By meriel jeater on 27 Feb 2013
Have you ever wondered what it must have been like to have lived through the Great Fire of London in 1666?
There are famous eyewitness accounts like the diaries of Samuel Pepys and John Evelyn but perhaps less well known are the examples of personal correspondence concerning the Great Fire. The Museum of London has four such letters in its collection. Each letter describes what is happening in London and reveals some interesting details about people’s experiences of the fire. Records of the letters have been available on our Collections Online database for a while now but recently we have added transcripts of the letters to the website so that people can read them in full. Here is a taster of what you can expect:
In this letter Thomas says that King Charles II has personally helped to fight the fire and has been roaming around London with a bag of money giving out rewards to the fire fighters.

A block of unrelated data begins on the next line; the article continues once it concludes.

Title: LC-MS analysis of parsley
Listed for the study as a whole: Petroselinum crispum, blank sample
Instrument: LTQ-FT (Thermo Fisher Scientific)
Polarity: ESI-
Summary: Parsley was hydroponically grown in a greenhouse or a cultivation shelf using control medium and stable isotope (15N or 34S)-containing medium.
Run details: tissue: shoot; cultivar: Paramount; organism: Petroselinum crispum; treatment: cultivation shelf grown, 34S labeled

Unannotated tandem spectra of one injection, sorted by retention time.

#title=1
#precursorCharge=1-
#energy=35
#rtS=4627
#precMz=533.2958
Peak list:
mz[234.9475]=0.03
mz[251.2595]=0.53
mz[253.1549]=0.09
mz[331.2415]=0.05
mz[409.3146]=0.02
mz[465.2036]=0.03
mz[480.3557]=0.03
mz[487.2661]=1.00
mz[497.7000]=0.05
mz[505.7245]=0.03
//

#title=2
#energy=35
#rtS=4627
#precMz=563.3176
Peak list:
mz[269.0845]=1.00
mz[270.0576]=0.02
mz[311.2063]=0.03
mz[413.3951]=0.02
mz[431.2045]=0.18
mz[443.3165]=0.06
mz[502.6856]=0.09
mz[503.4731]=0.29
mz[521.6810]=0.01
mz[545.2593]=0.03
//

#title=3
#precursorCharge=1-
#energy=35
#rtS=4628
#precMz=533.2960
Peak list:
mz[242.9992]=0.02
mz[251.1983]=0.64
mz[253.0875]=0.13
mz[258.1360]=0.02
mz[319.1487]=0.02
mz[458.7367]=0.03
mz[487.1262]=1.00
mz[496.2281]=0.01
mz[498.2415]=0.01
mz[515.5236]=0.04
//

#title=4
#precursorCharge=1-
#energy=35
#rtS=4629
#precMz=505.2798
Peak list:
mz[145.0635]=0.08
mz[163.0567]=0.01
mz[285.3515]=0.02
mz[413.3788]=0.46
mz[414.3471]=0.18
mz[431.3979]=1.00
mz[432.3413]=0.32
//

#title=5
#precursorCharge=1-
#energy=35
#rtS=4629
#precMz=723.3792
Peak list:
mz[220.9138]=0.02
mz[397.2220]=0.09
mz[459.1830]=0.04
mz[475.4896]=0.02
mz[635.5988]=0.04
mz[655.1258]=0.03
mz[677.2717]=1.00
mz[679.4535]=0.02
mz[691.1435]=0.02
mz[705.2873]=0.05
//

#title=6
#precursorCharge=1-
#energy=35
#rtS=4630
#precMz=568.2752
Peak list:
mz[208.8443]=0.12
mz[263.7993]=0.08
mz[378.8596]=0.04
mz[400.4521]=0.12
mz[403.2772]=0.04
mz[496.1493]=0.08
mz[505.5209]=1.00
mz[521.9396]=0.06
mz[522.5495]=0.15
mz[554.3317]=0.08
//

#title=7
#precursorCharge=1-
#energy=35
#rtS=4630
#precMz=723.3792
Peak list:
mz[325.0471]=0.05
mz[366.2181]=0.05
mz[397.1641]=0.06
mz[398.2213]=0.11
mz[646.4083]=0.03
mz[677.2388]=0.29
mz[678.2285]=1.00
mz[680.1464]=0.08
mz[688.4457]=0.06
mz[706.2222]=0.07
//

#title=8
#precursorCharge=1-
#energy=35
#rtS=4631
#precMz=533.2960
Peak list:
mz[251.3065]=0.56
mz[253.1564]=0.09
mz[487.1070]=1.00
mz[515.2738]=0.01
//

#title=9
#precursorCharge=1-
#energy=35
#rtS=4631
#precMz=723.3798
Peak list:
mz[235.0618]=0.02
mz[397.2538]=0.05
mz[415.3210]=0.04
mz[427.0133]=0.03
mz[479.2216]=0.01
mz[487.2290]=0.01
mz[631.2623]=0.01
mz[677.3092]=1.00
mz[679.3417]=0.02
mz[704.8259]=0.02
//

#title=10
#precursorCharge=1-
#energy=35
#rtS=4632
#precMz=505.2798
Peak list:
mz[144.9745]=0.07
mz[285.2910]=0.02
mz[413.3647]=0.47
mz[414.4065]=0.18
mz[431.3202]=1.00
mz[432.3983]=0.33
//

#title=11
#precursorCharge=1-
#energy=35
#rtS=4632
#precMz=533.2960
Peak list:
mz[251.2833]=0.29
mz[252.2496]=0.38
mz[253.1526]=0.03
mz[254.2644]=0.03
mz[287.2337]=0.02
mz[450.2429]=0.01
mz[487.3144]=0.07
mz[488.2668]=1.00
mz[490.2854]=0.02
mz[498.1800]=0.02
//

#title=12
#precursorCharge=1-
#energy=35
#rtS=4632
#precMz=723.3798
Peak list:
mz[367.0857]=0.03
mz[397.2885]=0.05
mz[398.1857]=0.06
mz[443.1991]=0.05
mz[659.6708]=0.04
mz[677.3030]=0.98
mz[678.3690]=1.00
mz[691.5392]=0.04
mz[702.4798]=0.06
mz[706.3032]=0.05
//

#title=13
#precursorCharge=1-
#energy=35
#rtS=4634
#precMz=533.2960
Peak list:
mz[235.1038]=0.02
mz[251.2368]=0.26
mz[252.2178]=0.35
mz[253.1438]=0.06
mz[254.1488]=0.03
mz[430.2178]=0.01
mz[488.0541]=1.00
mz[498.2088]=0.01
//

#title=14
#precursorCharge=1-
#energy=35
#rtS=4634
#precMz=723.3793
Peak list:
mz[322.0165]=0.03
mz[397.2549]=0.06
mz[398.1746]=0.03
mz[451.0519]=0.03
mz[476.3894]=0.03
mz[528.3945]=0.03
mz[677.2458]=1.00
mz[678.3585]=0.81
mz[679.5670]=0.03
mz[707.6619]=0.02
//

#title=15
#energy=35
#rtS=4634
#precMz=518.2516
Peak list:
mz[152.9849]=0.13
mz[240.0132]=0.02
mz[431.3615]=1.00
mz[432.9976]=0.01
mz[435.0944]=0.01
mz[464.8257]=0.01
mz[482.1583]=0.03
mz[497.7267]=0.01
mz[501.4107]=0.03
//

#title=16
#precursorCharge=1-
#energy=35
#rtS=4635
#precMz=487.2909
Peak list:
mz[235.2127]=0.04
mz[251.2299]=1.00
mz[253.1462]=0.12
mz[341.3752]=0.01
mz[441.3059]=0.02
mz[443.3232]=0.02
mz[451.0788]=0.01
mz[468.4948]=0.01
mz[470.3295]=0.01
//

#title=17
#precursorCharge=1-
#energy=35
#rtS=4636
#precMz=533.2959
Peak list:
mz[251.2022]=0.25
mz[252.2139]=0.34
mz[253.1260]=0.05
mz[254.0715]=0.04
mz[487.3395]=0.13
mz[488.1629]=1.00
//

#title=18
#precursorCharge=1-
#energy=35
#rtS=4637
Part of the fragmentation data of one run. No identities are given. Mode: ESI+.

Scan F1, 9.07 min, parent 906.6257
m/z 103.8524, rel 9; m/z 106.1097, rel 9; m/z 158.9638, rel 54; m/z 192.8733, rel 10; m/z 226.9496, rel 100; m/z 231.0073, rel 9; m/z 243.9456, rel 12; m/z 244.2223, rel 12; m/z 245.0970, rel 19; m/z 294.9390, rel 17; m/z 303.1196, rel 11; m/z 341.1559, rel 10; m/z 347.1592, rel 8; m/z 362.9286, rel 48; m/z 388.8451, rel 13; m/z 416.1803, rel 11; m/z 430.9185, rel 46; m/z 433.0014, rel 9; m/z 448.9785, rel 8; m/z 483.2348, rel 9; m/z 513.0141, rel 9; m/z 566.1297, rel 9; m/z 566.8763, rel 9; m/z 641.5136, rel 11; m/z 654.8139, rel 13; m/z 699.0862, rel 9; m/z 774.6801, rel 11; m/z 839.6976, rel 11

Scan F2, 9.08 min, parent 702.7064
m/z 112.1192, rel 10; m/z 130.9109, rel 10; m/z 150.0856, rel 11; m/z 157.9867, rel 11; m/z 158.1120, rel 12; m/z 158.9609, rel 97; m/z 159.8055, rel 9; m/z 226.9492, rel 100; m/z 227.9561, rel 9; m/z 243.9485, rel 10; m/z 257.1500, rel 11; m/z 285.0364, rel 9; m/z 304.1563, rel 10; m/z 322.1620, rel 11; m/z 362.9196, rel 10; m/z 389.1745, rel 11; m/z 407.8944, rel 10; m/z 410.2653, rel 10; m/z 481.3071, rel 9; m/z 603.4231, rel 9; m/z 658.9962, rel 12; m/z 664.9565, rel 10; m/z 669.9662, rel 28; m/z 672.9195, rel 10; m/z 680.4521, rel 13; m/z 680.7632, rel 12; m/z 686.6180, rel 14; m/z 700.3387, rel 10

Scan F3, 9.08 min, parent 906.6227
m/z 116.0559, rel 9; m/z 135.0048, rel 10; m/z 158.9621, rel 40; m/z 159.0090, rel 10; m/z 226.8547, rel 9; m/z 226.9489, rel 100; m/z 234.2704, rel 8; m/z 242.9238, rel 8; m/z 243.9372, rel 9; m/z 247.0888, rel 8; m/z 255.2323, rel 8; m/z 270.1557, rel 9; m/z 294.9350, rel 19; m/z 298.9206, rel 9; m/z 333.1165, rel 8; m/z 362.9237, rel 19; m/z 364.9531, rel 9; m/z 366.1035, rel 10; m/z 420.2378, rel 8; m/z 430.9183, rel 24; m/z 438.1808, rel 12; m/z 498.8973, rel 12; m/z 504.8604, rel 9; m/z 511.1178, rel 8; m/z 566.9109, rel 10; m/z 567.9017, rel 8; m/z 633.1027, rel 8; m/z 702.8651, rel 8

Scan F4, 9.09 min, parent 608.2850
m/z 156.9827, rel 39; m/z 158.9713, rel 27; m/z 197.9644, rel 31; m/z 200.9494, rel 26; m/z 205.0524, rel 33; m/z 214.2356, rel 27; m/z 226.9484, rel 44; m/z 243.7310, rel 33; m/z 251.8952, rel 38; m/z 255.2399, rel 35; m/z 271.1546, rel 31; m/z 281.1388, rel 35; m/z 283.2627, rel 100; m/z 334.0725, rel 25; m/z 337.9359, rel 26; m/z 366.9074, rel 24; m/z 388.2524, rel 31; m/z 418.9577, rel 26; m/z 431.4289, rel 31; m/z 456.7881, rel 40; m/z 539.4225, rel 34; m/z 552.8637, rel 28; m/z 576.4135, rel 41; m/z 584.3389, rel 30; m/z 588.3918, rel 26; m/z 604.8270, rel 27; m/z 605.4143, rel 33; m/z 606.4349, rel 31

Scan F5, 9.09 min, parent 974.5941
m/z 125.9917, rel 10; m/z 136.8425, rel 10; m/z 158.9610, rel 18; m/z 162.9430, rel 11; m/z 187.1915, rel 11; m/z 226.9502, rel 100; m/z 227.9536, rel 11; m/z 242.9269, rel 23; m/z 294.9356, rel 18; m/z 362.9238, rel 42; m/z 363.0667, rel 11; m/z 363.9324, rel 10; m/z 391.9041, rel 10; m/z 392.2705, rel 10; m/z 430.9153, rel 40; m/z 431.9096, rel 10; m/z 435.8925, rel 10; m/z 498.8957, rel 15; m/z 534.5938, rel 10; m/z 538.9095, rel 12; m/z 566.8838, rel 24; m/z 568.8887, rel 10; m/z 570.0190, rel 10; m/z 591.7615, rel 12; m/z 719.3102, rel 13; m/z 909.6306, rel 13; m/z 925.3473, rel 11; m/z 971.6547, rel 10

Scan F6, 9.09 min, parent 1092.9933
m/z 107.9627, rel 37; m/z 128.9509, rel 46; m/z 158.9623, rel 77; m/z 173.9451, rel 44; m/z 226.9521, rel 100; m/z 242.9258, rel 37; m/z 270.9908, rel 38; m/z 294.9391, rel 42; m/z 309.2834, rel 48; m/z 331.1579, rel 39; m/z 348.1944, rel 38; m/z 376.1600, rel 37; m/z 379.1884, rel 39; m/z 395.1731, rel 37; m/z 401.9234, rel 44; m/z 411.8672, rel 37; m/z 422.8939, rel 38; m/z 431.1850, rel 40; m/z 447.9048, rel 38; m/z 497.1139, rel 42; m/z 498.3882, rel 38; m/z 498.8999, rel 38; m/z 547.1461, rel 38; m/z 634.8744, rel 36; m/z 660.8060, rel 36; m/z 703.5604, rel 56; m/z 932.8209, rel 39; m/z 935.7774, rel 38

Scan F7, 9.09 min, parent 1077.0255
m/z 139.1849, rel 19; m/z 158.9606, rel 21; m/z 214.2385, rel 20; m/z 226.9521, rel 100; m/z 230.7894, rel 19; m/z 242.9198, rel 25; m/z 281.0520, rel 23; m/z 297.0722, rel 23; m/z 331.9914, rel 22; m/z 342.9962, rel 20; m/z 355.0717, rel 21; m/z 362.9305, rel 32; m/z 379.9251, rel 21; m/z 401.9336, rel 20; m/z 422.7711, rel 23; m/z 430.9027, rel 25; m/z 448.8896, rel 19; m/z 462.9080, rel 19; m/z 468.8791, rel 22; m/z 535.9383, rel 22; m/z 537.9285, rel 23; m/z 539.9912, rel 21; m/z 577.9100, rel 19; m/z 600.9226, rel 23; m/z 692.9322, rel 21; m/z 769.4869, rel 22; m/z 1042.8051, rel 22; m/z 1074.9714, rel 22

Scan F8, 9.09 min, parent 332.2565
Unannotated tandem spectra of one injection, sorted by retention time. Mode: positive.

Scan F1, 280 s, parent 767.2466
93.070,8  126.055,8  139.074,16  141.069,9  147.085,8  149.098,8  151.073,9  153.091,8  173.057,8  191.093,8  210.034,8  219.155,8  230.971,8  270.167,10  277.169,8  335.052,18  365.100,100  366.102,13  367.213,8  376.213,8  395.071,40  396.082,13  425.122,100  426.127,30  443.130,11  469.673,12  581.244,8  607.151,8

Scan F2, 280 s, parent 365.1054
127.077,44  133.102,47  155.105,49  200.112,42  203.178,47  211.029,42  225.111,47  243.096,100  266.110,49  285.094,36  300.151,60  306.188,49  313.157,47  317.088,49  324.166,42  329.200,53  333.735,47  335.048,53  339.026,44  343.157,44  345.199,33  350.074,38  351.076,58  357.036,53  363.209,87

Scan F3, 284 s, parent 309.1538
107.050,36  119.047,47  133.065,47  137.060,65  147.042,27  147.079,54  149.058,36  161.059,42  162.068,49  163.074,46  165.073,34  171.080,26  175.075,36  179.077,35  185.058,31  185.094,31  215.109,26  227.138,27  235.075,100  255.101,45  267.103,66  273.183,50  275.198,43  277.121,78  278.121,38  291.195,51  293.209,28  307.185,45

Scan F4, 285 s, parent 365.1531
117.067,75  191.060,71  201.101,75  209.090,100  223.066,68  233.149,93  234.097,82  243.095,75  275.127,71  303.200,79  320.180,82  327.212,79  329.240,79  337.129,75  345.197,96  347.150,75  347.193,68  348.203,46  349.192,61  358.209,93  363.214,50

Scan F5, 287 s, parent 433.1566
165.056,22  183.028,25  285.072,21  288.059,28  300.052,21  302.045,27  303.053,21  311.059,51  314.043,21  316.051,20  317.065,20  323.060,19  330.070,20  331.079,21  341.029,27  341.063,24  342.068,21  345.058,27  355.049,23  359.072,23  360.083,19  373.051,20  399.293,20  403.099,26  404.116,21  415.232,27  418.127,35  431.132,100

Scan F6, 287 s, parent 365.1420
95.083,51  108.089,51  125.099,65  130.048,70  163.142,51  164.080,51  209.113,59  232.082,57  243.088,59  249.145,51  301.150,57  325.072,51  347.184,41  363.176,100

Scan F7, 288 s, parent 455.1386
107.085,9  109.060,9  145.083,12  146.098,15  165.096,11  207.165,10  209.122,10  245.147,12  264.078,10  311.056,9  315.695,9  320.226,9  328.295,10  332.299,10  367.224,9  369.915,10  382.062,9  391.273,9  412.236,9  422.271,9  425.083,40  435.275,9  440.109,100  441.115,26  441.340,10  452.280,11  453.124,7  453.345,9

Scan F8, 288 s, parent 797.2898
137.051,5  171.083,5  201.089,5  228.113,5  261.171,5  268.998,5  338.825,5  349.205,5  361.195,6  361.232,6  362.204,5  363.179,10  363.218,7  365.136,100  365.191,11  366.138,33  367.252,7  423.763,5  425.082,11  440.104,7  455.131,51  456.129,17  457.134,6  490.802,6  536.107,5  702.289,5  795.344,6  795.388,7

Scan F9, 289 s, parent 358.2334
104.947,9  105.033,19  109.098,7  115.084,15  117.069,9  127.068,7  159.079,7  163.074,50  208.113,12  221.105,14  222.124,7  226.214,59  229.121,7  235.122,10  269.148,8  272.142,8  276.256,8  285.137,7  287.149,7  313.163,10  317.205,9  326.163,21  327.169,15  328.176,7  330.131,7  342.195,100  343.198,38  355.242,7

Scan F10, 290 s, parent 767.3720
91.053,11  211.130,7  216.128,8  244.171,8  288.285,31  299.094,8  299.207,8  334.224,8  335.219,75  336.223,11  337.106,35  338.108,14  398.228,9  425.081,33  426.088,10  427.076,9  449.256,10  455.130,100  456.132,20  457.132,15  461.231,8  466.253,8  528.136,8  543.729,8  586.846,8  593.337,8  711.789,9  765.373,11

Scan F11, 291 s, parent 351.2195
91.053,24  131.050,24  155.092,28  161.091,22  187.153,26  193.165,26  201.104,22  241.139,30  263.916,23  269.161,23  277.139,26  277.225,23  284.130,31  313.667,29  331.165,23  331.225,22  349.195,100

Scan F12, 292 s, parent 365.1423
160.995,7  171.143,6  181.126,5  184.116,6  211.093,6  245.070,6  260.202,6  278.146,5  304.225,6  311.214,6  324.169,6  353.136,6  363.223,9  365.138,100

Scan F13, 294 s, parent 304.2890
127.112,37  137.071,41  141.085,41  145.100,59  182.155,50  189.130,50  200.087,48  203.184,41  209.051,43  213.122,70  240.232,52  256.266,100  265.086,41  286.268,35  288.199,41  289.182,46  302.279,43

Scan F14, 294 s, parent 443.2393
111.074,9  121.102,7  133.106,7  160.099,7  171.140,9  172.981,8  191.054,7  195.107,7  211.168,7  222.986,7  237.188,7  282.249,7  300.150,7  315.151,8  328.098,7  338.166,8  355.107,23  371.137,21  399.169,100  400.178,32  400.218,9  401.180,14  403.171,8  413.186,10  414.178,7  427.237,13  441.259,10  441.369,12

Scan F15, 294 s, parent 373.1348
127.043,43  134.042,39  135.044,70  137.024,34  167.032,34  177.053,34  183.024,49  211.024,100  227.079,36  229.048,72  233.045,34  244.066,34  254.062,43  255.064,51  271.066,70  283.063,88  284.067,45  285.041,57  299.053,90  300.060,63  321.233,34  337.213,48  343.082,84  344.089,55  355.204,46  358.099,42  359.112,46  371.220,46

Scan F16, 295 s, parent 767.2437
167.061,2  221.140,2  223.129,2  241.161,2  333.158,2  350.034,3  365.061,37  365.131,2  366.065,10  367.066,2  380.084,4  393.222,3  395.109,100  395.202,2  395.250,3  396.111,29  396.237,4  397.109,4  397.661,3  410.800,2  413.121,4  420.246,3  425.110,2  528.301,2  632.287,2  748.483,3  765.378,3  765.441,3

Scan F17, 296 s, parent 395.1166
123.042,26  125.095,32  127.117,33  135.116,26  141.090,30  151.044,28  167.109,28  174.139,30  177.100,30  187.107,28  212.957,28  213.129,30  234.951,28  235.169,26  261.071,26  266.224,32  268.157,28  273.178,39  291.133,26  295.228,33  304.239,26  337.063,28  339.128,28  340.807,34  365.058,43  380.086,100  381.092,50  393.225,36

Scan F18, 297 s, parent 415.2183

Here Henry describes how he has lost a trunk of his relative’s belongings while trying to rescue it from the fire. The trunk was stolen when it was taken to the fields outside of London but Henry is trying to track it down. Theft of property during the chaos of the Great Fire was such a serious problem that the king was forced to declare an amnesty on stolen goods to encourage thieves to return things that they had taken.
Thomas was away from London during the fire so his brother is writing to explain what has happened, saying ‘’I am not able to express without horror the great progress of the fire’. He breaks the news that Thomas’s rooms in London have been destroyed but his books have been saved.
A letter from James Hicks, the London postmaster, to the postmasters between London, Chester and Holyhead
James writes to let them know that that any government correspondence should be redirected to him at the Red Lion in Barnet, where he has escaped from the fire. He says that he and his family are well ‘notwithstanding great loss and sufferings by the distraction of our office’.
These letters give us important insights into the different ways in which people were affected by the Great Fire and the impact that it had on their day-to-day lives.